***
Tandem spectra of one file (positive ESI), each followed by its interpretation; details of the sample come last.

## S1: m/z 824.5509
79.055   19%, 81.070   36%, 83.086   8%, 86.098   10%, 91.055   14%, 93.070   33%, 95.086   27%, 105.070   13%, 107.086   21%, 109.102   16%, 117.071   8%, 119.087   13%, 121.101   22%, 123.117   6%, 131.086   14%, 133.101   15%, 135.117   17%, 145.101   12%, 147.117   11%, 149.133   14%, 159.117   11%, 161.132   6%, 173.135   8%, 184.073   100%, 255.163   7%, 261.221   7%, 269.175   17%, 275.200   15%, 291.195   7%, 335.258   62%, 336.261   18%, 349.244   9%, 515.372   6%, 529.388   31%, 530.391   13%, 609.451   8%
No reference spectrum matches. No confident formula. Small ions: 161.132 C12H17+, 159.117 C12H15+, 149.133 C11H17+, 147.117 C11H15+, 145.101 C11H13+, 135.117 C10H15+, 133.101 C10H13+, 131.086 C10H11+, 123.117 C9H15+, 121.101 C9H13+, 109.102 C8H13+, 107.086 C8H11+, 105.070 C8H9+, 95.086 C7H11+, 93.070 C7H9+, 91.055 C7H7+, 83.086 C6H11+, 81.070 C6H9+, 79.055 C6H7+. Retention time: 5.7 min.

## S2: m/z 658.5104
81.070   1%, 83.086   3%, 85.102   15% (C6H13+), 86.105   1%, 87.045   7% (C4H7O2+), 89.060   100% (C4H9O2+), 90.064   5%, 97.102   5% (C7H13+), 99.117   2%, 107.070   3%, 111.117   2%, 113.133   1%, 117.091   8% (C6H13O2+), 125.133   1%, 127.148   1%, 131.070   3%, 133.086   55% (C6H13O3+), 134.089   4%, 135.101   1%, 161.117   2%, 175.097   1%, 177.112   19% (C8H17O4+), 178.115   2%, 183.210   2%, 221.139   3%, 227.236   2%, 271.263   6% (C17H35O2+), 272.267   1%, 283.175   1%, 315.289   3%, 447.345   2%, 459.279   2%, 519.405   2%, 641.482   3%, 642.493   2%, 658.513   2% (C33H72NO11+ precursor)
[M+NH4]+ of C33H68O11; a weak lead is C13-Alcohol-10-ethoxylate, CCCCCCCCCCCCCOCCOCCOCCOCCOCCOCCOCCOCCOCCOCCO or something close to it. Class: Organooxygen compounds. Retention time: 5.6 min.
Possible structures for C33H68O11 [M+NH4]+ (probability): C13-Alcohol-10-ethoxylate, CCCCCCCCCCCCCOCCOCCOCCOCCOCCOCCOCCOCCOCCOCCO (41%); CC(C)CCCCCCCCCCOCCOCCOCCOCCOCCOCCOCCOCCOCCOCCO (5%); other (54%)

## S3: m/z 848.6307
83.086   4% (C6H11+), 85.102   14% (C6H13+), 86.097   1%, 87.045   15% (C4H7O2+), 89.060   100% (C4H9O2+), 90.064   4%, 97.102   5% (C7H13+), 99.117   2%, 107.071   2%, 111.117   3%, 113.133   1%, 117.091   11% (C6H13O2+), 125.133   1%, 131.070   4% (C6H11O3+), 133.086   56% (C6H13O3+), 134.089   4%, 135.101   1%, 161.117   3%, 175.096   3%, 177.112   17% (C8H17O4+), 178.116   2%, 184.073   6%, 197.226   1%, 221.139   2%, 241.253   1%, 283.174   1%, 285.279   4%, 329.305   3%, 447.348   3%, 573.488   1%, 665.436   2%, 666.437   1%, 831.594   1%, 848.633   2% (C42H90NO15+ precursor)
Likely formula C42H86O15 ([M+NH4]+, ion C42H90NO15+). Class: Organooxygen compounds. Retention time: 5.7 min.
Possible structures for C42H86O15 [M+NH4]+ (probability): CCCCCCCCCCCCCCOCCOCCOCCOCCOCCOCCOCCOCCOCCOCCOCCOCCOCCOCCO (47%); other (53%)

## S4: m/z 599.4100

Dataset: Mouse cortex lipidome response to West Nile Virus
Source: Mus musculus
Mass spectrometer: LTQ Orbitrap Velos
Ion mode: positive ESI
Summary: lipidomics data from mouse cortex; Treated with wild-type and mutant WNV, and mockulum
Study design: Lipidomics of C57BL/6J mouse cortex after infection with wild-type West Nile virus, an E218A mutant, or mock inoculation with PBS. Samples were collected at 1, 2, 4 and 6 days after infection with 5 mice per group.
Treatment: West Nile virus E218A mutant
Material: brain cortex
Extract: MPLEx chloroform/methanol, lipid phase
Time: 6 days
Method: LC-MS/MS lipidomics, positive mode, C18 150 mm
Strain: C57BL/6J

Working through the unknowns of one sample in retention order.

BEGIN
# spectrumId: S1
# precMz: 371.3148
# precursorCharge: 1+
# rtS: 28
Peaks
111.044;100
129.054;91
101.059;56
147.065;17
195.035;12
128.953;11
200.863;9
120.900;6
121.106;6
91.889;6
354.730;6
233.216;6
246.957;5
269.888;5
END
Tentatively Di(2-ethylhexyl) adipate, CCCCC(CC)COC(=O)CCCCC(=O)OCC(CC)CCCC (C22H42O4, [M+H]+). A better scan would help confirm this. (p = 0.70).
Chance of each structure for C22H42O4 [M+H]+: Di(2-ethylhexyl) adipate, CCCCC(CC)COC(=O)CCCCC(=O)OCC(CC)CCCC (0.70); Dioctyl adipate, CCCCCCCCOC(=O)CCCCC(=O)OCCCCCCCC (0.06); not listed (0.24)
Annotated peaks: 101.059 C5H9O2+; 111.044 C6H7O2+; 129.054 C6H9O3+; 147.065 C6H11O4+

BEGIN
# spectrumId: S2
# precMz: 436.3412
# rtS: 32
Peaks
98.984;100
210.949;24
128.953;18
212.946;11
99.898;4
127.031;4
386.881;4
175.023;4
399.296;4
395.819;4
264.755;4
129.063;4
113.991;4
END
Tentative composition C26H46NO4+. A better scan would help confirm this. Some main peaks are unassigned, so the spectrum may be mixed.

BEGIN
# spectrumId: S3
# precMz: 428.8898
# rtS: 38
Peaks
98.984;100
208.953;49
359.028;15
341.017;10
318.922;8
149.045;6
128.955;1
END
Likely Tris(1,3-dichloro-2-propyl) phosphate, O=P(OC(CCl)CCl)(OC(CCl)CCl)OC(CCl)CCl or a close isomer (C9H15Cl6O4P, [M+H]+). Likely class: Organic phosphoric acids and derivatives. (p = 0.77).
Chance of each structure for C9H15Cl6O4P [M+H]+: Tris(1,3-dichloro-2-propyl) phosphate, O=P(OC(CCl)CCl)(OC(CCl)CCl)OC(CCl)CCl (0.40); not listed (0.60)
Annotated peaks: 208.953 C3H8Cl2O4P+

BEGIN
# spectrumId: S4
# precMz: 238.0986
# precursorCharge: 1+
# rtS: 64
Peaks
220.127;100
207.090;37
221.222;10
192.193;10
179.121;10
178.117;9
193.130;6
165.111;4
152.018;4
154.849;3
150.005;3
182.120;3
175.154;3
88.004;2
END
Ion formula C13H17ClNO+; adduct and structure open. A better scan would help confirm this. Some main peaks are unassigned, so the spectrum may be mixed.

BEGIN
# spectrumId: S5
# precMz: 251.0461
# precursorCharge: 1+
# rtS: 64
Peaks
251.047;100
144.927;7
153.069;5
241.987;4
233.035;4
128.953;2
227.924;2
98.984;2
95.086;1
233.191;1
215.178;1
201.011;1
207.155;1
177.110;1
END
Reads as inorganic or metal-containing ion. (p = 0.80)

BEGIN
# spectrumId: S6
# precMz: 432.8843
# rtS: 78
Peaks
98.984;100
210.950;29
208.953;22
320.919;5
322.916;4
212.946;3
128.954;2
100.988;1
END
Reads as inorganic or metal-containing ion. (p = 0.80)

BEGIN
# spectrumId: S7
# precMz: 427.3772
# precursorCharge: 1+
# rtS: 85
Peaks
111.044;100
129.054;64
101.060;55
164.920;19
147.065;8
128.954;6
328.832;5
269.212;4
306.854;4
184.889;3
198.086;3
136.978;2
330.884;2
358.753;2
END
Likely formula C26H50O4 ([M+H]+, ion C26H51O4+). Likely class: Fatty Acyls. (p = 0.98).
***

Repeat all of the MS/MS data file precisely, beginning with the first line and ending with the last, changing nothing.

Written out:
Tandem spectra of one file (positive ESI), each followed by its interpretation; details of the sample come last.

## S1: m/z 824.5509
79.055   19%, 81.070   36%, 83.086   8%, 86.098   10%, 91.055   14%, 93.070   33%, 95.086   27%, 105.070   13%, 107.086   21%, 109.102   16%, 117.071   8%, 119.087   13%, 121.101   22%, 123.117   6%, 131.086   14%, 133.101   15%, 135.117   17%, 145.101   12%, 147.117   11%, 149.133   14%, 159.117   11%, 161.132   6%, 173.135   8%, 184.073   100%, 255.163   7%, 261.221   7%, 269.175   17%, 275.200   15%, 291.195   7%, 335.258   62%, 336.261   18%, 349.244   9%, 515.372   6%, 529.388   31%, 530.391   13%, 609.451   8%
No reference spectrum matches. No confident formula. Small ions: 161.132 C12H17+, 159.117 C12H15+, 149.133 C11H17+, 147.117 C11H15+, 145.101 C11H13+, 135.117 C10H15+, 133.101 C10H13+, 131.086 C10H11+, 123.117 C9H15+, 121.101 C9H13+, 109.102 C8H13+, 107.086 C8H11+, 105.070 C8H9+, 95.086 C7H11+, 93.070 C7H9+, 91.055 C7H7+, 83.086 C6H11+, 81.070 C6H9+, 79.055 C6H7+. Retention time: 5.7 min.

## S2: m/z 658.5104
81.070   1%, 83.086   3%, 85.102   15% (C6H13+), 86.105   1%, 87.045   7% (C4H7O2+), 89.060   100% (C4H9O2+), 90.064   5%, 97.102   5% (C7H13+), 99.117   2%, 107.070   3%, 111.117   2%, 113.133   1%, 117.091   8% (C6H13O2+), 125.133   1%, 127.148   1%, 131.070   3%, 133.086   55% (C6H13O3+), 134.089   4%, 135.101   1%, 161.117   2%, 175.097   1%, 177.112   19% (C8H17O4+), 178.115   2%, 183.210   2%, 221.139   3%, 227.236   2%, 271.263   6% (C17H35O2+), 272.267   1%, 283.175   1%, 315.289   3%, 447.345   2%, 459.279   2%, 519.405   2%, 641.482   3%, 642.493   2%, 658.513   2% (C33H72NO11+ precursor)
[M+NH4]+ of C33H68O11; a weak lead is C13-Alcohol-10-ethoxylate, CCCCCCCCCCCCCOCCOCCOCCOCCOCCOCCOCCOCCOCCOCCO or something close to it. Class: Organooxygen compounds. Retention time: 5.6 min.
Possible structures for C33H68O11 [M+NH4]+ (probability): C13-Alcohol-10-ethoxylate, CCCCCCCCCCCCCOCCOCCOCCOCCOCCOCCOCCOCCOCCOCCO (41%); CC(C)CCCCCCCCCCOCCOCCOCCOCCOCCOCCOCCOCCOCCOCCO (5%); other (54%)

## S3: m/z 848.6307
83.086   4% (C6H11+), 85.102   14% (C6H13+), 86.097   1%, 87.045   15% (C4H7O2+), 89.060   100% (C4H9O2+), 90.064   4%, 97.102   5% (C7H13+), 99.117   2%, 107.071   2%, 111.117   3%, 113.133   1%, 117.091   11% (C6H13O2+), 125.133   1%, 131.070   4% (C6H11O3+), 133.086   56% (C6H13O3+), 134.089   4%, 135.101   1%, 161.117   3%, 175.096   3%, 177.112   17% (C8H17O4+), 178.116   2%, 184.073   6%, 197.226   1%, 221.139   2%, 241.253   1%, 283.174   1%, 285.279   4%, 329.305   3%, 447.348   3%, 573.488   1%, 665.436   2%, 666.437   1%, 831.594   1%, 848.633   2% (C42H90NO15+ precursor)
Likely formula C42H86O15 ([M+NH4]+, ion C42H90NO15+). Class: Organooxygen compounds. Retention time: 5.7 min.
Possible structures for C42H86O15 [M+NH4]+ (probability): CCCCCCCCCCCCCCOCCOCCOCCOCCOCCOCCOCCOCCOCCOCCOCCOCCOCCOCCO (47%); other (53%)

## S4: m/z 599.4100

Dataset: Mouse cortex lipidome response to West Nile Virus
Source: Mus musculus
Mass spectrometer: LTQ Orbitrap Velos
Ion mode: positive ESI
Summary: lipidomics data from mouse cortex; Treated with wild-type and mutant WNV, and mockulum
Study design: Lipidomics of C57BL/6J mouse cortex after infection with wild-type West Nile virus, an E218A mutant, or mock inoculation with PBS. Samples were collected at 1, 2, 4 and 6 days after infection with 5 mice per group.
Treatment: West Nile virus E218A mutant
Material: brain cortex
Extract: MPLEx chloroform/methanol, lipid phase
Time: 6 days
Method: LC-MS/MS lipidomics, positive mode, C18 150 mm
Strain: C57BL/6J

Working through the unknowns of one sample in retention order.

BEGIN
# spectrumId: S1
# precMz: 371.3148
# precursorCharge: 1+
# rtS: 28
Peaks
111.044;100
129.054;91
101.059;56
147.065;17
195.035;12
128.953;11
200.863;9
120.900;6
121.106;6
91.889;6
354.730;6
233.216;6
246.957;5
269.888;5
END
Tentatively Di(2-ethylhexyl) adipate, CCCCC(CC)COC(=O)CCCCC(=O)OCC(CC)CCCC (C22H42O4, [M+H]+). A better scan would help confirm this. (p = 0.70).
Chance of each structure for C22H42O4 [M+H]+: Di(2-ethylhexyl) adipate, CCCCC(CC)COC(=O)CCCCC(=O)OCC(CC)CCCC (0.70); Dioctyl adipate, CCCCCCCCOC(=O)CCCCC(=O)OCCCCCCCC (0.06); not listed (0.24)
Annotated peaks: 101.059 C5H9O2+; 111.044 C6H7O2+; 129.054 C6H9O3+; 147.065 C6H11O4+

BEGIN
# spectrumId: S2
# precMz: 436.3412
# rtS: 32
Peaks
98.984;100
210.949;24
128.953;18
212.946;11
99.898;4
127.031;4
386.881;4
175.023;4
399.296;4
395.819;4
264.755;4
129.063;4
113.991;4
END
Tentative composition C26H46NO4+. A better scan would help confirm this. Some main peaks are unassigned, so the spectrum may be mixed.

BEGIN
# spectrumId: S3
# precMz: 428.8898
# rtS: 38
Peaks
98.984;100
208.953;49
359.028;15
341.017;10
318.922;8
149.045;6
128.955;1
END
Likely Tris(1,3-dichloro-2-propyl) phosphate, O=P(OC(CCl)CCl)(OC(CCl)CCl)OC(CCl)CCl or a close isomer (C9H15Cl6O4P, [M+H]+). Likely class: Organic phosphoric acids and derivatives. (p = 0.77).
Chance of each structure for C9H15Cl6O4P [M+H]+: Tris(1,3-dichloro-2-propyl) phosphate, O=P(OC(CCl)CCl)(OC(CCl)CCl)OC(CCl)CCl (0.40); not listed (0.60)
Annotated peaks: 208.953 C3H8Cl2O4P+

BEGIN
# spectrumId: S4
# precMz: 238.0986
# precursorCharge: 1+
# rtS: 64
Peaks
220.127;100
207.090;37
221.222;10
192.193;10
179.121;10
178.117;9
193.130;6
165.111;4
152.018;4
154.849;3
150.005;3
182.120;3
175.154;3
88.004;2
END
Ion formula C13H17ClNO+; adduct and structure open. A better scan would help confirm this. Some main peaks are unassigned, so the spectrum may be mixed.

BEGIN
# spectrumId: S5
# precMz: 251.0461
# precursorCharge: 1+
# rtS: 64
Peaks
251.047;100
144.927;7
153.069;5
241.987;4
233.035;4
128.953;2
227.924;2
98.984;2
95.086;1
233.191;1
215.178;1
201.011;1
207.155;1
177.110;1
END
Reads as inorganic or metal-containing ion. (p = 0.80)

BEGIN
# spectrumId: S6
# precMz: 432.8843
# rtS: 78
Peaks
98.984;100
210.950;29
208.953;22
320.919;5
322.916;4
212.946;3
128.954;2
100.988;1
END
Reads as inorganic or metal-containing ion. (p = 0.80)

BEGIN
# spectrumId: S7
# precMz: 427.3772
# precursorCharge: 1+
# rtS: 85
Peaks
111.044;100
129.054;64
101.060;55
164.920;19
147.065;8
128.954;6
328.832;5
269.212;4
306.854;4
184.889;3
198.086;3
136.978;2
330.884;2
358.753;2
END
Likely formula C26H50O4 ([M+H]+, ion C26H51O4+). Likely class: Fatty Acyls. (p = 0.98).